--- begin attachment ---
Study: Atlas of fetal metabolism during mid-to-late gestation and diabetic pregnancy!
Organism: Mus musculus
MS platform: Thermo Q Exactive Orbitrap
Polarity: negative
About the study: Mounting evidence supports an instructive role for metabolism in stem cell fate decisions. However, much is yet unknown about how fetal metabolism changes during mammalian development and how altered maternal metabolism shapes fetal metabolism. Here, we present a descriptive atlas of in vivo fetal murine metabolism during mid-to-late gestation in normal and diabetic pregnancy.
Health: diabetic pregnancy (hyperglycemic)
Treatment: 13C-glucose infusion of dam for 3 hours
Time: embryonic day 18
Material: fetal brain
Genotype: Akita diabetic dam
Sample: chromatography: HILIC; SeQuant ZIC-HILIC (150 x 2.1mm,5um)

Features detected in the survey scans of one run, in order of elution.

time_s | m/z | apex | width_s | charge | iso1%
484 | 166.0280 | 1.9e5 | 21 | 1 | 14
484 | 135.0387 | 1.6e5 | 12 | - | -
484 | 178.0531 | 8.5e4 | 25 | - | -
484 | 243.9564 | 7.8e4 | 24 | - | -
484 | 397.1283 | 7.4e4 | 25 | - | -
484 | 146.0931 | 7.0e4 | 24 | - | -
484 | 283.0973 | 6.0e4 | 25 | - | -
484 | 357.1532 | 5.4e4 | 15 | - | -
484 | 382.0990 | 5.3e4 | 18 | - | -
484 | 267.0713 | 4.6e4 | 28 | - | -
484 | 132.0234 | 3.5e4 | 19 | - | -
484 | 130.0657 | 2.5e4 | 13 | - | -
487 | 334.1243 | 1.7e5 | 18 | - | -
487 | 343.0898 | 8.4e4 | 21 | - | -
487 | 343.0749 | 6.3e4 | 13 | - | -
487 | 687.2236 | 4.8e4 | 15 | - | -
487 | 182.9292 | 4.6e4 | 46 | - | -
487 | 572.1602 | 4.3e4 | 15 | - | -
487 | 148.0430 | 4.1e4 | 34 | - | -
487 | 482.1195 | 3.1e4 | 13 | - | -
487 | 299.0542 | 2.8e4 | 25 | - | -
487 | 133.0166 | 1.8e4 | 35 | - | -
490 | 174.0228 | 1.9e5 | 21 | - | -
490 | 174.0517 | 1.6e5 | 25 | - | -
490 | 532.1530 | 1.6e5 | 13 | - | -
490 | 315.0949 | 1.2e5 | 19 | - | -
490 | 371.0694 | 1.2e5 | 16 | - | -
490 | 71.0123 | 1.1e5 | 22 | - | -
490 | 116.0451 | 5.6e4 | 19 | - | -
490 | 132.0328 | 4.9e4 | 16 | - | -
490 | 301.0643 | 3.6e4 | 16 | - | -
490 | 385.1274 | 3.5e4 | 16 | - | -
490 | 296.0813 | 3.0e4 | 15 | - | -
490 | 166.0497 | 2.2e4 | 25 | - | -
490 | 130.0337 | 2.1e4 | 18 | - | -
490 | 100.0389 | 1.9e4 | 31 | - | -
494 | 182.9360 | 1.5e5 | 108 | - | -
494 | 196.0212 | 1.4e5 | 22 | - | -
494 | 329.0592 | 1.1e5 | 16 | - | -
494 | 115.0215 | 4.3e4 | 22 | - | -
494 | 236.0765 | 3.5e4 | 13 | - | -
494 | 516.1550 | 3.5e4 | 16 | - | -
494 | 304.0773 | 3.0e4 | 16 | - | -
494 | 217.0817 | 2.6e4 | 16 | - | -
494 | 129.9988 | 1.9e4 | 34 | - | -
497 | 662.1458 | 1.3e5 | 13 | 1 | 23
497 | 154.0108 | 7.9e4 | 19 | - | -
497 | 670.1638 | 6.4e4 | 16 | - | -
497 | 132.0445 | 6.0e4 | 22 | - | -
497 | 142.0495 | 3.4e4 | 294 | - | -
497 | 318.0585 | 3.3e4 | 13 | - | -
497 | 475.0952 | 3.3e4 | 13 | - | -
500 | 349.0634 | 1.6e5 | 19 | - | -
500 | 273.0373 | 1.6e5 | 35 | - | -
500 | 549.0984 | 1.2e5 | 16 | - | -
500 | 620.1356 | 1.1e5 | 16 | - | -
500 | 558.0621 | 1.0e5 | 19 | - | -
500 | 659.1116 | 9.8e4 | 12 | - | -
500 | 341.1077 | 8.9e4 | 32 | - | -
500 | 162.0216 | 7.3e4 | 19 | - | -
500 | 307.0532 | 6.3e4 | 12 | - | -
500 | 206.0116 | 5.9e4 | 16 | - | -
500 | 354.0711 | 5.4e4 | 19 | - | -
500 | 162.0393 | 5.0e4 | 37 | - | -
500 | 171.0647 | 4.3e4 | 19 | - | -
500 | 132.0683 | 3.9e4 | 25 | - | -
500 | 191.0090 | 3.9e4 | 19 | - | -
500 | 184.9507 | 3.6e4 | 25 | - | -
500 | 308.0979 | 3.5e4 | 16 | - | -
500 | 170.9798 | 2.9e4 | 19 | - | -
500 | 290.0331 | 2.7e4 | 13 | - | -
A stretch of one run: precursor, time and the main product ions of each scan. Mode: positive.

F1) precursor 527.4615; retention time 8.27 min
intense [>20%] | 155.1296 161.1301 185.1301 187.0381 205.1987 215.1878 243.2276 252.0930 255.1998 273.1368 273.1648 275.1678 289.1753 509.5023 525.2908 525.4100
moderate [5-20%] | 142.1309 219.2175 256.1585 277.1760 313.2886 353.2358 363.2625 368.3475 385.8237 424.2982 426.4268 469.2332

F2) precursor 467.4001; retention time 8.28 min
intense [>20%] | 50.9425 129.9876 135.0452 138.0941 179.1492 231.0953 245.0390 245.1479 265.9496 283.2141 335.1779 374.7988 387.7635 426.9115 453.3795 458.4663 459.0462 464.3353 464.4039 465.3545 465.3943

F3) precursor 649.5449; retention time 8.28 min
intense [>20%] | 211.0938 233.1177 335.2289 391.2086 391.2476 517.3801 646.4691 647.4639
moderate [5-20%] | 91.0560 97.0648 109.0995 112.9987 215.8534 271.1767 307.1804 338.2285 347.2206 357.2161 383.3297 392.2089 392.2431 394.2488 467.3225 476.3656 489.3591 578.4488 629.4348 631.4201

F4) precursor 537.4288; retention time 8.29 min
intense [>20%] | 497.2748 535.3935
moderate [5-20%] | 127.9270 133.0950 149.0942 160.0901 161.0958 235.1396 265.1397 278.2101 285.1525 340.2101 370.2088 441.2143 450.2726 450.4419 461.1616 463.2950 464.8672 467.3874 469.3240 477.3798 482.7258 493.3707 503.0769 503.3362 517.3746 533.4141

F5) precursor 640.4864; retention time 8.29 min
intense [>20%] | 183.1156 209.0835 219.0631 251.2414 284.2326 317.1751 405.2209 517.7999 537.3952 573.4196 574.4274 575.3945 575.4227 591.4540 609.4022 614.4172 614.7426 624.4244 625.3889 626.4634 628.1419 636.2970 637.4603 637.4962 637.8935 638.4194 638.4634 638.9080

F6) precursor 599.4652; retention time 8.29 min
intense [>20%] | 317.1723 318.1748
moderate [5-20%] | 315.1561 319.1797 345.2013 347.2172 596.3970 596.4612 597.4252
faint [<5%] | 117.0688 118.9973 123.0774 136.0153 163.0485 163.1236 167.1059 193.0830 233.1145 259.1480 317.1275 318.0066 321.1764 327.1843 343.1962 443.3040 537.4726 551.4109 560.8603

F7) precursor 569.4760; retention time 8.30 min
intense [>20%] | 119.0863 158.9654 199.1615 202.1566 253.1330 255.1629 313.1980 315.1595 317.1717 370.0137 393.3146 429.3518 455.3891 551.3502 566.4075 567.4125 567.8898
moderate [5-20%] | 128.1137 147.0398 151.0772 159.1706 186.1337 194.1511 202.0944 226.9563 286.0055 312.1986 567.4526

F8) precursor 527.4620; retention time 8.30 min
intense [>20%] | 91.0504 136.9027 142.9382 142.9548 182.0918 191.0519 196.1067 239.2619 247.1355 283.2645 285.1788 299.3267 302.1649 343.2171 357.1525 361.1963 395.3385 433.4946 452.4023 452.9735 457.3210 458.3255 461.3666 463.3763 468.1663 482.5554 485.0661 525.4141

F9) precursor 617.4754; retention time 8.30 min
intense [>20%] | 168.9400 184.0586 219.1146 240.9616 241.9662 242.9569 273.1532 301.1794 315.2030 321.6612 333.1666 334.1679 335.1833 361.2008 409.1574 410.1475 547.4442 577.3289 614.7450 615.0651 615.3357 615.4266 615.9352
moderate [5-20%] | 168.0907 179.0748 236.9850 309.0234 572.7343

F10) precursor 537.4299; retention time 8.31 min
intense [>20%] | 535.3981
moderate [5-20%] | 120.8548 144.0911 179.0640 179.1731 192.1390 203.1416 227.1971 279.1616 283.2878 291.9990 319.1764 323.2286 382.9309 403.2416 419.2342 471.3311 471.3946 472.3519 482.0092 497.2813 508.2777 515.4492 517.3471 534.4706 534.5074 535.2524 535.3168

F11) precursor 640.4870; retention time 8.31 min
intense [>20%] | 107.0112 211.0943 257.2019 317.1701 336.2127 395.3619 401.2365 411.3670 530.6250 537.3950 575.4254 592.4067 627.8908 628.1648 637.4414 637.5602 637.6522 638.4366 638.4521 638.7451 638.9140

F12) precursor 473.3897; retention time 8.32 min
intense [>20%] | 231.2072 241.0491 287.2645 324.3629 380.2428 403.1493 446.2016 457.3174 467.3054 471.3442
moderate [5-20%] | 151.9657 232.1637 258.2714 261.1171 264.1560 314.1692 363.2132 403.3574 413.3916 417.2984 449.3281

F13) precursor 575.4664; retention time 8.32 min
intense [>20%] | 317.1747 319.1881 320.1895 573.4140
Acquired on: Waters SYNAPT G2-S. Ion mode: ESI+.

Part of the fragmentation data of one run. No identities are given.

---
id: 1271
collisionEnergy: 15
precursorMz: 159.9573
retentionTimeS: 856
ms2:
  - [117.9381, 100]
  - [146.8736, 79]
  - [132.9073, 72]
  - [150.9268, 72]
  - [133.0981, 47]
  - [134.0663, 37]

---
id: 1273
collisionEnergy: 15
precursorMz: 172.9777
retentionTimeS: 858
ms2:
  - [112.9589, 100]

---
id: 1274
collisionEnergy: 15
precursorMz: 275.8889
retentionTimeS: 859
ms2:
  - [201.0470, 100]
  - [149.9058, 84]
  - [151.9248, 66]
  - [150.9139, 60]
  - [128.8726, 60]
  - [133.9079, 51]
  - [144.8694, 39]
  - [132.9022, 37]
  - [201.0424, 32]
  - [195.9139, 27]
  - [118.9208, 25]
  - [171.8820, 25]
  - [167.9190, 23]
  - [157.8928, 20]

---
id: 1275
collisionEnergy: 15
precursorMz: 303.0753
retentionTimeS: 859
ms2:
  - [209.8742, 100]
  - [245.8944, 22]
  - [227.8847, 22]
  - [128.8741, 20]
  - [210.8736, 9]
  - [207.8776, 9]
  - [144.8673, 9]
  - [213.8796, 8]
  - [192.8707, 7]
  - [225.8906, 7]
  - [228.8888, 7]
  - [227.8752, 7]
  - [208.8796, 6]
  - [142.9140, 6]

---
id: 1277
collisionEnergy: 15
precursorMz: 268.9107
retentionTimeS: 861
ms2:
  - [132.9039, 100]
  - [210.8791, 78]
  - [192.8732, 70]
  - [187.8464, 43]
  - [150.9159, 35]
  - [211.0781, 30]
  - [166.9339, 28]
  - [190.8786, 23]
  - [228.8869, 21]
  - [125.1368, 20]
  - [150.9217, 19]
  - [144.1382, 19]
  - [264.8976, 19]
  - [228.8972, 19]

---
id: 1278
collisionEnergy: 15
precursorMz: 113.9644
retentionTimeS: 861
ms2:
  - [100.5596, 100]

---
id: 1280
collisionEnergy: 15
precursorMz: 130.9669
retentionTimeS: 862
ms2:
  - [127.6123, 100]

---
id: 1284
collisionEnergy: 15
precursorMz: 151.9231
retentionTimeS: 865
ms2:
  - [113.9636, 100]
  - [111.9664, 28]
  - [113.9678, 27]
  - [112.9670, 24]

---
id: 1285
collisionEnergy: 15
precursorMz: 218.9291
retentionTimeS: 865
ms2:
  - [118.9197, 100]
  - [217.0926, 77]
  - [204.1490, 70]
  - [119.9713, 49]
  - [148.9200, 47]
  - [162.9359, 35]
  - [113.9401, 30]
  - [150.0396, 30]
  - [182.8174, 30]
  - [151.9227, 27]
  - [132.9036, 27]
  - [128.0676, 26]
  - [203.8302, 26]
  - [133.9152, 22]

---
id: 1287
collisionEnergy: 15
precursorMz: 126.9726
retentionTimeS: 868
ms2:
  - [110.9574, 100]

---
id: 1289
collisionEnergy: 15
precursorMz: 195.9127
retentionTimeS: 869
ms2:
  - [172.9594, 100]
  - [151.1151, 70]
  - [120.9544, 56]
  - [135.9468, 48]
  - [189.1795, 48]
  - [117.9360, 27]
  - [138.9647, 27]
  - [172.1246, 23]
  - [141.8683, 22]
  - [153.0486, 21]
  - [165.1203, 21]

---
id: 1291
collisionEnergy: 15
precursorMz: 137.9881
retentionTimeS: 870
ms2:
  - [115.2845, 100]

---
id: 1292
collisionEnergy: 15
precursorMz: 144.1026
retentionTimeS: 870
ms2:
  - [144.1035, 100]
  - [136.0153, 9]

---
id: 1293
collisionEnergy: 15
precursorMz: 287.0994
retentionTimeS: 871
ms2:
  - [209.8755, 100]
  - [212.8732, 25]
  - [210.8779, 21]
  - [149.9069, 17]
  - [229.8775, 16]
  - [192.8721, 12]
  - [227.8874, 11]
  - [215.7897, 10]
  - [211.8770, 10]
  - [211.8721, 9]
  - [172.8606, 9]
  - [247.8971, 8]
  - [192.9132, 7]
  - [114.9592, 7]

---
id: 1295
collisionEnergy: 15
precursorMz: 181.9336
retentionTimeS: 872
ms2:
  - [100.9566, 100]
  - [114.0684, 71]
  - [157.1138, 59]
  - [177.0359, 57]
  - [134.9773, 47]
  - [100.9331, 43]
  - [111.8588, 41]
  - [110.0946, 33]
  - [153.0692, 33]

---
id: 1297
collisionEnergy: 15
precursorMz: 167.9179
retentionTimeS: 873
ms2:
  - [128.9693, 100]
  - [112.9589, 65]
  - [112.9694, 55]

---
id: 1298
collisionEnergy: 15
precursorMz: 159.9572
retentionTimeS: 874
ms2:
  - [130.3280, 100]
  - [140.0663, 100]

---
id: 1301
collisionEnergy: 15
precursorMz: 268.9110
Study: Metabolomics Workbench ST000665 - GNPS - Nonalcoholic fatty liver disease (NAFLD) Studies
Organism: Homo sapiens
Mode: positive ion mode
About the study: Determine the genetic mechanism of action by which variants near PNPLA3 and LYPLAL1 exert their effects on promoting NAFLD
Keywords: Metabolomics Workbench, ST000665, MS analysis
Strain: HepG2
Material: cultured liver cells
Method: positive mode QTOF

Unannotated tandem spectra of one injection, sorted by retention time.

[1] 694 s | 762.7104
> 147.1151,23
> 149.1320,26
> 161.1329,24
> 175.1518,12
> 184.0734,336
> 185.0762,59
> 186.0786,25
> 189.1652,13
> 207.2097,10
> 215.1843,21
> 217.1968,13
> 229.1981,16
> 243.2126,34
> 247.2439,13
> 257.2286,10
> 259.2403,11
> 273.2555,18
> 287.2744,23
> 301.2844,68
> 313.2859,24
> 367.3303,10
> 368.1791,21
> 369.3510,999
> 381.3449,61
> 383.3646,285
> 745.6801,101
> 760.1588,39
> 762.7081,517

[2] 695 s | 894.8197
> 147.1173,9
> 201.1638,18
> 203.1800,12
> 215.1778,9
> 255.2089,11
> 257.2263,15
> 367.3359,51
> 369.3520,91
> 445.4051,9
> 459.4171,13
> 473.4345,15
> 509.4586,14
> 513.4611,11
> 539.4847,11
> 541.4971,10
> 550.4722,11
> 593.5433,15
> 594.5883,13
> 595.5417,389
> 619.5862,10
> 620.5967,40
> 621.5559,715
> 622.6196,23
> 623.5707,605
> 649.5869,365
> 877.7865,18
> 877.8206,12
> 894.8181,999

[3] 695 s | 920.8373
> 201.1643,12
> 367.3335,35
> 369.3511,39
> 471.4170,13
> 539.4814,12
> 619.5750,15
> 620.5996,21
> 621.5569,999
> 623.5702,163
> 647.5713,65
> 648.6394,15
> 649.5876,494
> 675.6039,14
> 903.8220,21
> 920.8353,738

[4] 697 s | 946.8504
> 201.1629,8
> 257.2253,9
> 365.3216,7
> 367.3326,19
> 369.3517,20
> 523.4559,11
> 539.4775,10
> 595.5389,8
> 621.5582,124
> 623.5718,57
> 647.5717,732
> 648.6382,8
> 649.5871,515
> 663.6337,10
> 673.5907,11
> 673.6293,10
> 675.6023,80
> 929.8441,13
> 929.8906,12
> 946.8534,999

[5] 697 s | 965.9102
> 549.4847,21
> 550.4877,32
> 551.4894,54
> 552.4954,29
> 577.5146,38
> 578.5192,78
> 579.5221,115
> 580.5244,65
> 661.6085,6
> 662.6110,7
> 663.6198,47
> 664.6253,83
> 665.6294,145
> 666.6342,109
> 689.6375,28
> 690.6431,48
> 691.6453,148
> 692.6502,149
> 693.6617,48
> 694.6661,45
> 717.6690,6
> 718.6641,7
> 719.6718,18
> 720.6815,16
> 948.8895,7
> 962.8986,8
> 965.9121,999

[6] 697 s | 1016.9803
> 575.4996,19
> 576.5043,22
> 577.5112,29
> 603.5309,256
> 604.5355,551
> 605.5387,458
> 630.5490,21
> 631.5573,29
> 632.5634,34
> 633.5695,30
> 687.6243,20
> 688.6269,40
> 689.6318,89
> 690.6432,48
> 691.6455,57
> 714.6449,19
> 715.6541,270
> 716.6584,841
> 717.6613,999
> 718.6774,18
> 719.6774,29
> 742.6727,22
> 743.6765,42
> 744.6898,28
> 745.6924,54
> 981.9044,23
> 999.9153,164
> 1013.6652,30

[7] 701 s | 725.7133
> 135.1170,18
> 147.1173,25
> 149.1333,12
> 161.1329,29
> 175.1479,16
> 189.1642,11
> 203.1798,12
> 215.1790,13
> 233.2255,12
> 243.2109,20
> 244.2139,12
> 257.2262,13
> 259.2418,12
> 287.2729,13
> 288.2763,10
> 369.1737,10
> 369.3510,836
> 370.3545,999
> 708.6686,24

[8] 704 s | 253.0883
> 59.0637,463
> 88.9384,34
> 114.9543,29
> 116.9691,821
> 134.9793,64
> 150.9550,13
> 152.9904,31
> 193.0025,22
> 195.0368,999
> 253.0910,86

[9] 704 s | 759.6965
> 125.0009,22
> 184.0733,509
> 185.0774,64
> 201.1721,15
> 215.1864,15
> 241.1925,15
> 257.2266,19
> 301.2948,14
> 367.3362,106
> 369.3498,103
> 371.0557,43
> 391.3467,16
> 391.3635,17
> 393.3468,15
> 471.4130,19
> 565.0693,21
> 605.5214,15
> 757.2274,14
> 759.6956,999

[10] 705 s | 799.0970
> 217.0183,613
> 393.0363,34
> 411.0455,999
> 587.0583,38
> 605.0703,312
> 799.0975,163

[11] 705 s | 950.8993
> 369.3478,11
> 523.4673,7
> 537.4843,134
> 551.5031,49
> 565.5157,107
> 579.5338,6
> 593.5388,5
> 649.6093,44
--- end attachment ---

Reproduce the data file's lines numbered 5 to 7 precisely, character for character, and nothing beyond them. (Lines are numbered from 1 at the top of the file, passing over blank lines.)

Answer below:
About the study: Mounting evidence supports an instructive role for metabolism in stem cell fate decisions. However, much is yet unknown about how fetal metabolism changes during mammalian development and how altered maternal metabolism shapes fetal metabolism. Here, we present a descriptive atlas of in vivo fetal murine metabolism during mid-to-late gestation in normal and diabetic pregnancy.
Health: diabetic pregnancy (hyperglycemic)
Treatment: 13C-glucose infusion of dam for 3 hours